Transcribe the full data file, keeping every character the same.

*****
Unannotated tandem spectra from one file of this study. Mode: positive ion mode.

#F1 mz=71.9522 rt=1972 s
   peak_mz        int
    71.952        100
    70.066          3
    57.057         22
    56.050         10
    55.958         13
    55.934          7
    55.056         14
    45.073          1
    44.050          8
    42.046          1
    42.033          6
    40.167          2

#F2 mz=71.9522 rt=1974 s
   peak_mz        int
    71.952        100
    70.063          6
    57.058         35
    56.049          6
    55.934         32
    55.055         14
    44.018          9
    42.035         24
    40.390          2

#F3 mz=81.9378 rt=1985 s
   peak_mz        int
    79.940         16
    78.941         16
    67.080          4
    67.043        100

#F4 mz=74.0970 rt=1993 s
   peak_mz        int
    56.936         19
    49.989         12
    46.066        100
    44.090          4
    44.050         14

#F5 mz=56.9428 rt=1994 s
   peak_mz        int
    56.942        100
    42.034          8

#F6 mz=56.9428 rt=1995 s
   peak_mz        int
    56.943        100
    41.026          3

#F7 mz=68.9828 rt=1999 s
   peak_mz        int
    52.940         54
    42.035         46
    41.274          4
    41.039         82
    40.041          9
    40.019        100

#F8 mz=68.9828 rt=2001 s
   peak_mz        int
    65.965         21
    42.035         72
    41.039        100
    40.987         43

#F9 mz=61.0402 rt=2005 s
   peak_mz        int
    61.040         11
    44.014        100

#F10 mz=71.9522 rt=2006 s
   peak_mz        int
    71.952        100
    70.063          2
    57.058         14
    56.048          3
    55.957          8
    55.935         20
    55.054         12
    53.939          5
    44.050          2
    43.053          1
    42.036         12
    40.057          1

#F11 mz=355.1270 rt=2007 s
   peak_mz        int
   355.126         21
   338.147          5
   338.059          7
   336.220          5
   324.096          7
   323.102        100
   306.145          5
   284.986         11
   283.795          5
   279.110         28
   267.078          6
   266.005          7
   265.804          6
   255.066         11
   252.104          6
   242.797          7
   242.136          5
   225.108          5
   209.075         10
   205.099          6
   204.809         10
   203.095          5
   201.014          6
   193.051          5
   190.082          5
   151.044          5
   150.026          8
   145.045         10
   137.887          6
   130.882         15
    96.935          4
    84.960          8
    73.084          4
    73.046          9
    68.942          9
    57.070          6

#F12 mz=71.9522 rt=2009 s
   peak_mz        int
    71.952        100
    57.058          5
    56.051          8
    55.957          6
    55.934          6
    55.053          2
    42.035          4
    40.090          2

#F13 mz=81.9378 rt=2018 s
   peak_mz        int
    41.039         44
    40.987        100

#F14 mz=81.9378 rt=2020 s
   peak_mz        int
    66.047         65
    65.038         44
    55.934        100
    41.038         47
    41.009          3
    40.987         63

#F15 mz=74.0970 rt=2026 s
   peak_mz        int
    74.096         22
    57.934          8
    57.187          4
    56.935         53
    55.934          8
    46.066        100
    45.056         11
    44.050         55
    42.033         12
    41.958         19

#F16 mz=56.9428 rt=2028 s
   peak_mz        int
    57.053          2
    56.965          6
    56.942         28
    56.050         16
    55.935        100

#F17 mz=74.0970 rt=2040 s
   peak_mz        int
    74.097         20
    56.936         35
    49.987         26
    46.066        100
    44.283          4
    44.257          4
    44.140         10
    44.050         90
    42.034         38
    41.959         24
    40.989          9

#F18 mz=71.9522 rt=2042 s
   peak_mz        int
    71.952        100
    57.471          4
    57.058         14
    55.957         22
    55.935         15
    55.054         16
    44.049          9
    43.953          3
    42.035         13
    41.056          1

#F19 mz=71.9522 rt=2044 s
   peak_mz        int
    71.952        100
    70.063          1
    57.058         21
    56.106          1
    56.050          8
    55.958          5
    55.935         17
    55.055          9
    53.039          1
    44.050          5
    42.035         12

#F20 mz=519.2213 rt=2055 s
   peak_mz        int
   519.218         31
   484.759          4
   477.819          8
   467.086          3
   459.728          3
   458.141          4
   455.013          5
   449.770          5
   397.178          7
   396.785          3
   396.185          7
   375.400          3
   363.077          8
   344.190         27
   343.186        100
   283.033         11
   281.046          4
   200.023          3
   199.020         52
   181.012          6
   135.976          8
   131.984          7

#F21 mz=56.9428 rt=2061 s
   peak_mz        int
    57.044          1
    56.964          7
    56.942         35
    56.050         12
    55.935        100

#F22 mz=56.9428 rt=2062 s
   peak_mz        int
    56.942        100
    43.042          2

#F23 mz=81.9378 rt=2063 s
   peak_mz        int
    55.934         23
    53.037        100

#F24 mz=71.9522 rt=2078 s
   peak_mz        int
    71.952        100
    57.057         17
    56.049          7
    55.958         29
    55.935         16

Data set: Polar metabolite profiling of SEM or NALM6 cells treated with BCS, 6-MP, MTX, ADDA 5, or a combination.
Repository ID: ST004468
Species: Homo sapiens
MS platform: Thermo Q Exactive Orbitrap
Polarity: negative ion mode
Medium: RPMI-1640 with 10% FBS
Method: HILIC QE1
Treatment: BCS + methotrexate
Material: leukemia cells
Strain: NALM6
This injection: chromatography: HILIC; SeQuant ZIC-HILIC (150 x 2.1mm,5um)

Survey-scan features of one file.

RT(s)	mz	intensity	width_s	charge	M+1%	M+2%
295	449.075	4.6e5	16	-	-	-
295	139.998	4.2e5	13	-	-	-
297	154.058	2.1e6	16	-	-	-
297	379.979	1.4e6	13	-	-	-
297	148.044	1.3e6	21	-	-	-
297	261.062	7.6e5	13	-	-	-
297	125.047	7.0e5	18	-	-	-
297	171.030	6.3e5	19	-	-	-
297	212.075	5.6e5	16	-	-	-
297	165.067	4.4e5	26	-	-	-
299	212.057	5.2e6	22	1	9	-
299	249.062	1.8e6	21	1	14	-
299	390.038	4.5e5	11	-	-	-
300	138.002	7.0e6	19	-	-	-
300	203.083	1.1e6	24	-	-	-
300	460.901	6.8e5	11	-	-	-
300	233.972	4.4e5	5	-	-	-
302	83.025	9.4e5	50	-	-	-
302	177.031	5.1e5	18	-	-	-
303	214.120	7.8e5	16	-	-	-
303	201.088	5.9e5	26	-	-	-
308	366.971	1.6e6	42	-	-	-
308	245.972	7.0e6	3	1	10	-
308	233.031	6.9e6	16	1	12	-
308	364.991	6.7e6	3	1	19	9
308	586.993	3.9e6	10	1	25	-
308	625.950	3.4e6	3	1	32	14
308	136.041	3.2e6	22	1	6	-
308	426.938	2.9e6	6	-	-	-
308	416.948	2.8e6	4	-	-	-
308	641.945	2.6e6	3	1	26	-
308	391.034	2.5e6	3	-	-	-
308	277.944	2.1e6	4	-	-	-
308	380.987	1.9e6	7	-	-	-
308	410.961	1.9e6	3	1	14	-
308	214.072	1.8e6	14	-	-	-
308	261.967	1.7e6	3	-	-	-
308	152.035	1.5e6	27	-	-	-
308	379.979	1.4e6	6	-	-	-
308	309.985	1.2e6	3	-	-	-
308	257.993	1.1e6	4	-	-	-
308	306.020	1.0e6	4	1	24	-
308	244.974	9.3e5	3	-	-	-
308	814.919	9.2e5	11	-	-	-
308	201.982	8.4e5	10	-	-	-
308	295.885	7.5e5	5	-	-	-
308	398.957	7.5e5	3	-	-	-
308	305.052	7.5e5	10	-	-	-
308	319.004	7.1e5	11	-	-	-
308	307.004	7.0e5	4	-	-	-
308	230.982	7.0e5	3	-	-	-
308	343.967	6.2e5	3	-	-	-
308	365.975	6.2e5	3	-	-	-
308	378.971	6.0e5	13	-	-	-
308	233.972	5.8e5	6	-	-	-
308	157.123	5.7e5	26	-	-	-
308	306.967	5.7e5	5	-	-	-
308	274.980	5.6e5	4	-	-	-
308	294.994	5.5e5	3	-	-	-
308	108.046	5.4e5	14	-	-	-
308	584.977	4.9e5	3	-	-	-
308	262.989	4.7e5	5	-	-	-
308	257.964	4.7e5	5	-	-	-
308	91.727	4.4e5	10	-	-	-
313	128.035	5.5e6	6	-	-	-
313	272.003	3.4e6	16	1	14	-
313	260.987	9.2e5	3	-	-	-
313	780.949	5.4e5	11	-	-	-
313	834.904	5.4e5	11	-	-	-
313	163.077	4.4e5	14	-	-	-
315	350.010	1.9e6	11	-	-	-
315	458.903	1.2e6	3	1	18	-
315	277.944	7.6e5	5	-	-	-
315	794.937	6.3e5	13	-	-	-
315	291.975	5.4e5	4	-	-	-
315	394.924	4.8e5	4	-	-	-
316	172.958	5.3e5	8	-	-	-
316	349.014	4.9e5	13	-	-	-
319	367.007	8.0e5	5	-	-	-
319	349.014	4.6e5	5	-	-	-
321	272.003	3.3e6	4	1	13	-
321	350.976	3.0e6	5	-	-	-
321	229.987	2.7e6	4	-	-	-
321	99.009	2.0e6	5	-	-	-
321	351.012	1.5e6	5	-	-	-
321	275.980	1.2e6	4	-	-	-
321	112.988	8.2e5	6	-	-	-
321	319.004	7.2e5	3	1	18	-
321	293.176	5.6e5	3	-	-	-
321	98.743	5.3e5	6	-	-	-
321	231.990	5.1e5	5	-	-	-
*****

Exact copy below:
Unannotated tandem spectra from one file of this study. Mode: positive ion mode.

#F1 mz=71.9522 rt=1972 s
   peak_mz        int
    71.952        100
    70.066          3
    57.057         22
    56.050         10
    55.958         13
    55.934          7
    55.056         14
    45.073          1
    44.050          8
    42.046          1
    42.033          6
    40.167          2

#F2 mz=71.9522 rt=1974 s
   peak_mz        int
    71.952        100
    70.063          6
    57.058         35
    56.049          6
    55.934         32
    55.055         14
    44.018          9
    42.035         24
    40.390          2

#F3 mz=81.9378 rt=1985 s
   peak_mz        int
    79.940         16
    78.941         16
    67.080          4
    67.043        100

#F4 mz=74.0970 rt=1993 s
   peak_mz        int
    56.936         19
    49.989         12
    46.066        100
    44.090          4
    44.050         14

#F5 mz=56.9428 rt=1994 s
   peak_mz        int
    56.942        100
    42.034          8

#F6 mz=56.9428 rt=1995 s
   peak_mz        int
    56.943        100
    41.026          3

#F7 mz=68.9828 rt=1999 s
   peak_mz        int
    52.940         54
    42.035         46
    41.274          4
    41.039         82
    40.041          9
    40.019        100

#F8 mz=68.9828 rt=2001 s
   peak_mz        int
    65.965         21
    42.035         72
    41.039        100
    40.987         43

#F9 mz=61.0402 rt=2005 s
   peak_mz        int
    61.040         11
    44.014        100

#F10 mz=71.9522 rt=2006 s
   peak_mz        int
    71.952        100
    70.063          2
    57.058         14
    56.048          3
    55.957          8
    55.935         20
    55.054         12
    53.939          5
    44.050          2
    43.053          1
    42.036         12
    40.057          1

#F11 mz=355.1270 rt=2007 s
   peak_mz        int
   355.126         21
   338.147          5
   338.059          7
   336.220          5
   324.096          7
   323.102        100
   306.145          5
   284.986         11
   283.795          5
   279.110         28
   267.078          6
   266.005          7
   265.804          6
   255.066         11
   252.104          6
   242.797          7
   242.136          5
   225.108          5
   209.075         10
   205.099          6
   204.809         10
   203.095          5
   201.014          6
   193.051          5
   190.082          5
   151.044          5
   150.026          8
   145.045         10
   137.887          6
   130.882         15
    96.935          4
    84.960          8
    73.084          4
    73.046          9
    68.942          9
    57.070          6

#F12 mz=71.9522 rt=2009 s
   peak_mz        int
    71.952        100
    57.058          5
    56.051          8
    55.957          6
    55.934          6
    55.053          2
    42.035          4
    40.090          2

#F13 mz=81.9378 rt=2018 s
   peak_mz        int
    41.039         44
    40.987        100

#F14 mz=81.9378 rt=2020 s
   peak_mz        int
    66.047         65
    65.038         44
    55.934        100
    41.038         47
    41.009          3
    40.987         63

#F15 mz=74.0970 rt=2026 s
   peak_mz        int
    74.096         22
    57.934          8
    57.187          4
    56.935         53
    55.934          8
    46.066        100
    45.056         11
    44.050         55
    42.033         12
    41.958         19

#F16 mz=56.9428 rt=2028 s
   peak_mz        int
    57.053          2
    56.965          6
    56.942         28
    56.050         16
    55.935        100

#F17 mz=74.0970 rt=2040 s
   peak_mz        int
    74.097         20
    56.936         35
    49.987         26
    46.066        100
    44.283          4
    44.257          4
    44.140         10
    44.050         90
    42.034         38
    41.959         24
    40.989          9

#F18 mz=71.9522 rt=2042 s
   peak_mz        int
    71.952        100
    57.471          4
    57.058         14
    55.957         22
    55.935         15
    55.054         16
    44.049          9
    43.953          3
    42.035         13
    41.056          1

#F19 mz=71.9522 rt=2044 s
   peak_mz        int
    71.952        100
    70.063          1
    57.058         21
    56.106          1
    56.050          8
    55.958          5
    55.935         17
    55.055          9
    53.039          1
    44.050          5
    42.035         12

#F20 mz=519.2213 rt=2055 s
   peak_mz        int
   519.218         31
   484.759          4
   477.819          8
   467.086          3
   459.728          3
   458.141          4
   455.013          5
   449.770          5
   397.178          7
   396.785          3
   396.185          7
   375.400          3
   363.077          8
   344.190         27
   343.186        100
   283.033         11
   281.046          4
   200.023          3
   199.020         52
   181.012          6
   135.976          8
   131.984          7

#F21 mz=56.9428 rt=2061 s
   peak_mz        int
    57.044          1
    56.964          7
    56.942         35
    56.050         12
    55.935        100

#F22 mz=56.9428 rt=2062 s
   peak_mz        int
    56.942        100
    43.042          2

#F23 mz=81.9378 rt=2063 s
   peak_mz        int
    55.934         23
    53.037        100

#F24 mz=71.9522 rt=2078 s
   peak_mz        int
    71.952        100
    57.057         17
    56.049          7
    55.958         29
    55.935         16

Data set: Polar metabolite profiling of SEM or NALM6 cells treated with BCS, 6-MP, MTX, ADDA 5, or a combination.
Repository ID: ST004468
Species: Homo sapiens
MS platform: Thermo Q Exactive Orbitrap
Polarity: negative ion mode
Medium: RPMI-1640 with 10% FBS
Method: HILIC QE1
Treatment: BCS + methotrexate
Material: leukemia cells
Strain: NALM6
This injection: chromatography: HILIC; SeQuant ZIC-HILIC (150 x 2.1mm,5um)

Survey-scan features of one file.

RT(s)	mz	intensity	width_s	charge	M+1%	M+2%
295	449.075	4.6e5	16	-	-	-
295	139.998	4.2e5	13	-	-	-
297	154.058	2.1e6	16	-	-	-
297	379.979	1.4e6	13	-	-	-
297	148.044	1.3e6	21	-	-	-
297	261.062	7.6e5	13	-	-	-
297	125.047	7.0e5	18	-	-	-
297	171.030	6.3e5	19	-	-	-
297	212.075	5.6e5	16	-	-	-
297	165.067	4.4e5	26	-	-	-
299	212.057	5.2e6	22	1	9	-
299	249.062	1.8e6	21	1	14	-
299	390.038	4.5e5	11	-	-	-
300	138.002	7.0e6	19	-	-	-
300	203.083	1.1e6	24	-	-	-
300	460.901	6.8e5	11	-	-	-
300	233.972	4.4e5	5	-	-	-
302	83.025	9.4e5	50	-	-	-
302	177.031	5.1e5	18	-	-	-
303	214.120	7.8e5	16	-	-	-
303	201.088	5.9e5	26	-	-	-
308	366.971	1.6e6	42	-	-	-
308	245.972	7.0e6	3	1	10	-
308	233.031	6.9e6	16	1	12	-
308	364.991	6.7e6	3	1	19	9
308	586.993	3.9e6	10	1	25	-
308	625.950	3.4e6	3	1	32	14
308	136.041	3.2e6	22	1	6	-
308	426.938	2.9e6	6	-	-	-
308	416.948	2.8e6	4	-	-	-
308	641.945	2.6e6	3	1	26	-
308	391.034	2.5e6	3	-	-	-
308	277.944	2.1e6	4	-	-	-
308	380.987	1.9e6	7	-	-	-
308	410.961	1.9e6	3	1	14	-
308	214.072	1.8e6	14	-	-	-
308	261.967	1.7e6	3	-	-	-
308	152.035	1.5e6	27	-	-	-
308	379.979	1.4e6	6	-	-	-
308	309.985	1.2e6	3	-	-	-
308	257.993	1.1e6	4	-	-	-
308	306.020	1.0e6	4	1	24	-
308	244.974	9.3e5	3	-	-	-
308	814.919	9.2e5	11	-	-	-
308	201.982	8.4e5	10	-	-	-
308	295.885	7.5e5	5	-	-	-
308	398.957	7.5e5	3	-	-	-
308	305.052	7.5e5	10	-	-	-
308	319.004	7.1e5	11	-	-	-
308	307.004	7.0e5	4	-	-	-
308	230.982	7.0e5	3	-	-	-
308	343.967	6.2e5	3	-	-	-
308	365.975	6.2e5	3	-	-	-
308	378.971	6.0e5	13	-	-	-
308	233.972	5.8e5	6	-	-	-
308	157.123	5.7e5	26	-	-	-
308	306.967	5.7e5	5	-	-	-
308	274.980	5.6e5	4	-	-	-
308	294.994	5.5e5	3	-	-	-
308	108.046	5.4e5	14	-	-	-
308	584.977	4.9e5	3	-	-	-
308	262.989	4.7e5	5	-	-	-
308	257.964	4.7e5	5	-	-	-
308	91.727	4.4e5	10	-	-	-
313	128.035	5.5e6	6	-	-	-
313	272.003	3.4e6	16	1	14	-
313	260.987	9.2e5	3	-	-	-
313	780.949	5.4e5	11	-	-	-
313	834.904	5.4e5	11	-	-	-
313	163.077	4.4e5	14	-	-	-
315	350.010	1.9e6	11	-	-	-
315	458.903	1.2e6	3	1	18	-
315	277.944	7.6e5	5	-	-	-
315	794.937	6.3e5	13	-	-	-
315	291.975	5.4e5	4	-	-	-
315	394.924	4.8e5	4	-	-	-
316	172.958	5.3e5	8	-	-	-
316	349.014	4.9e5	13	-	-	-
319	367.007	8.0e5	5	-	-	-
319	349.014	4.6e5	5	-	-	-
321	272.003	3.3e6	4	1	13	-
321	350.976	3.0e6	5	-	-	-
321	229.987	2.7e6	4	-	-	-
321	99.009	2.0e6	5	-	-	-
321	351.012	1.5e6	5	-	-	-
321	275.980	1.2e6	4	-	-	-
321	112.988	8.2e5	6	-	-	-
321	319.004	7.2e5	3	1	18	-
321	293.176	5.6e5	3	-	-	-
321	98.743	5.3e5	6	-	-	-
321	231.990	5.1e5	5	-	-	-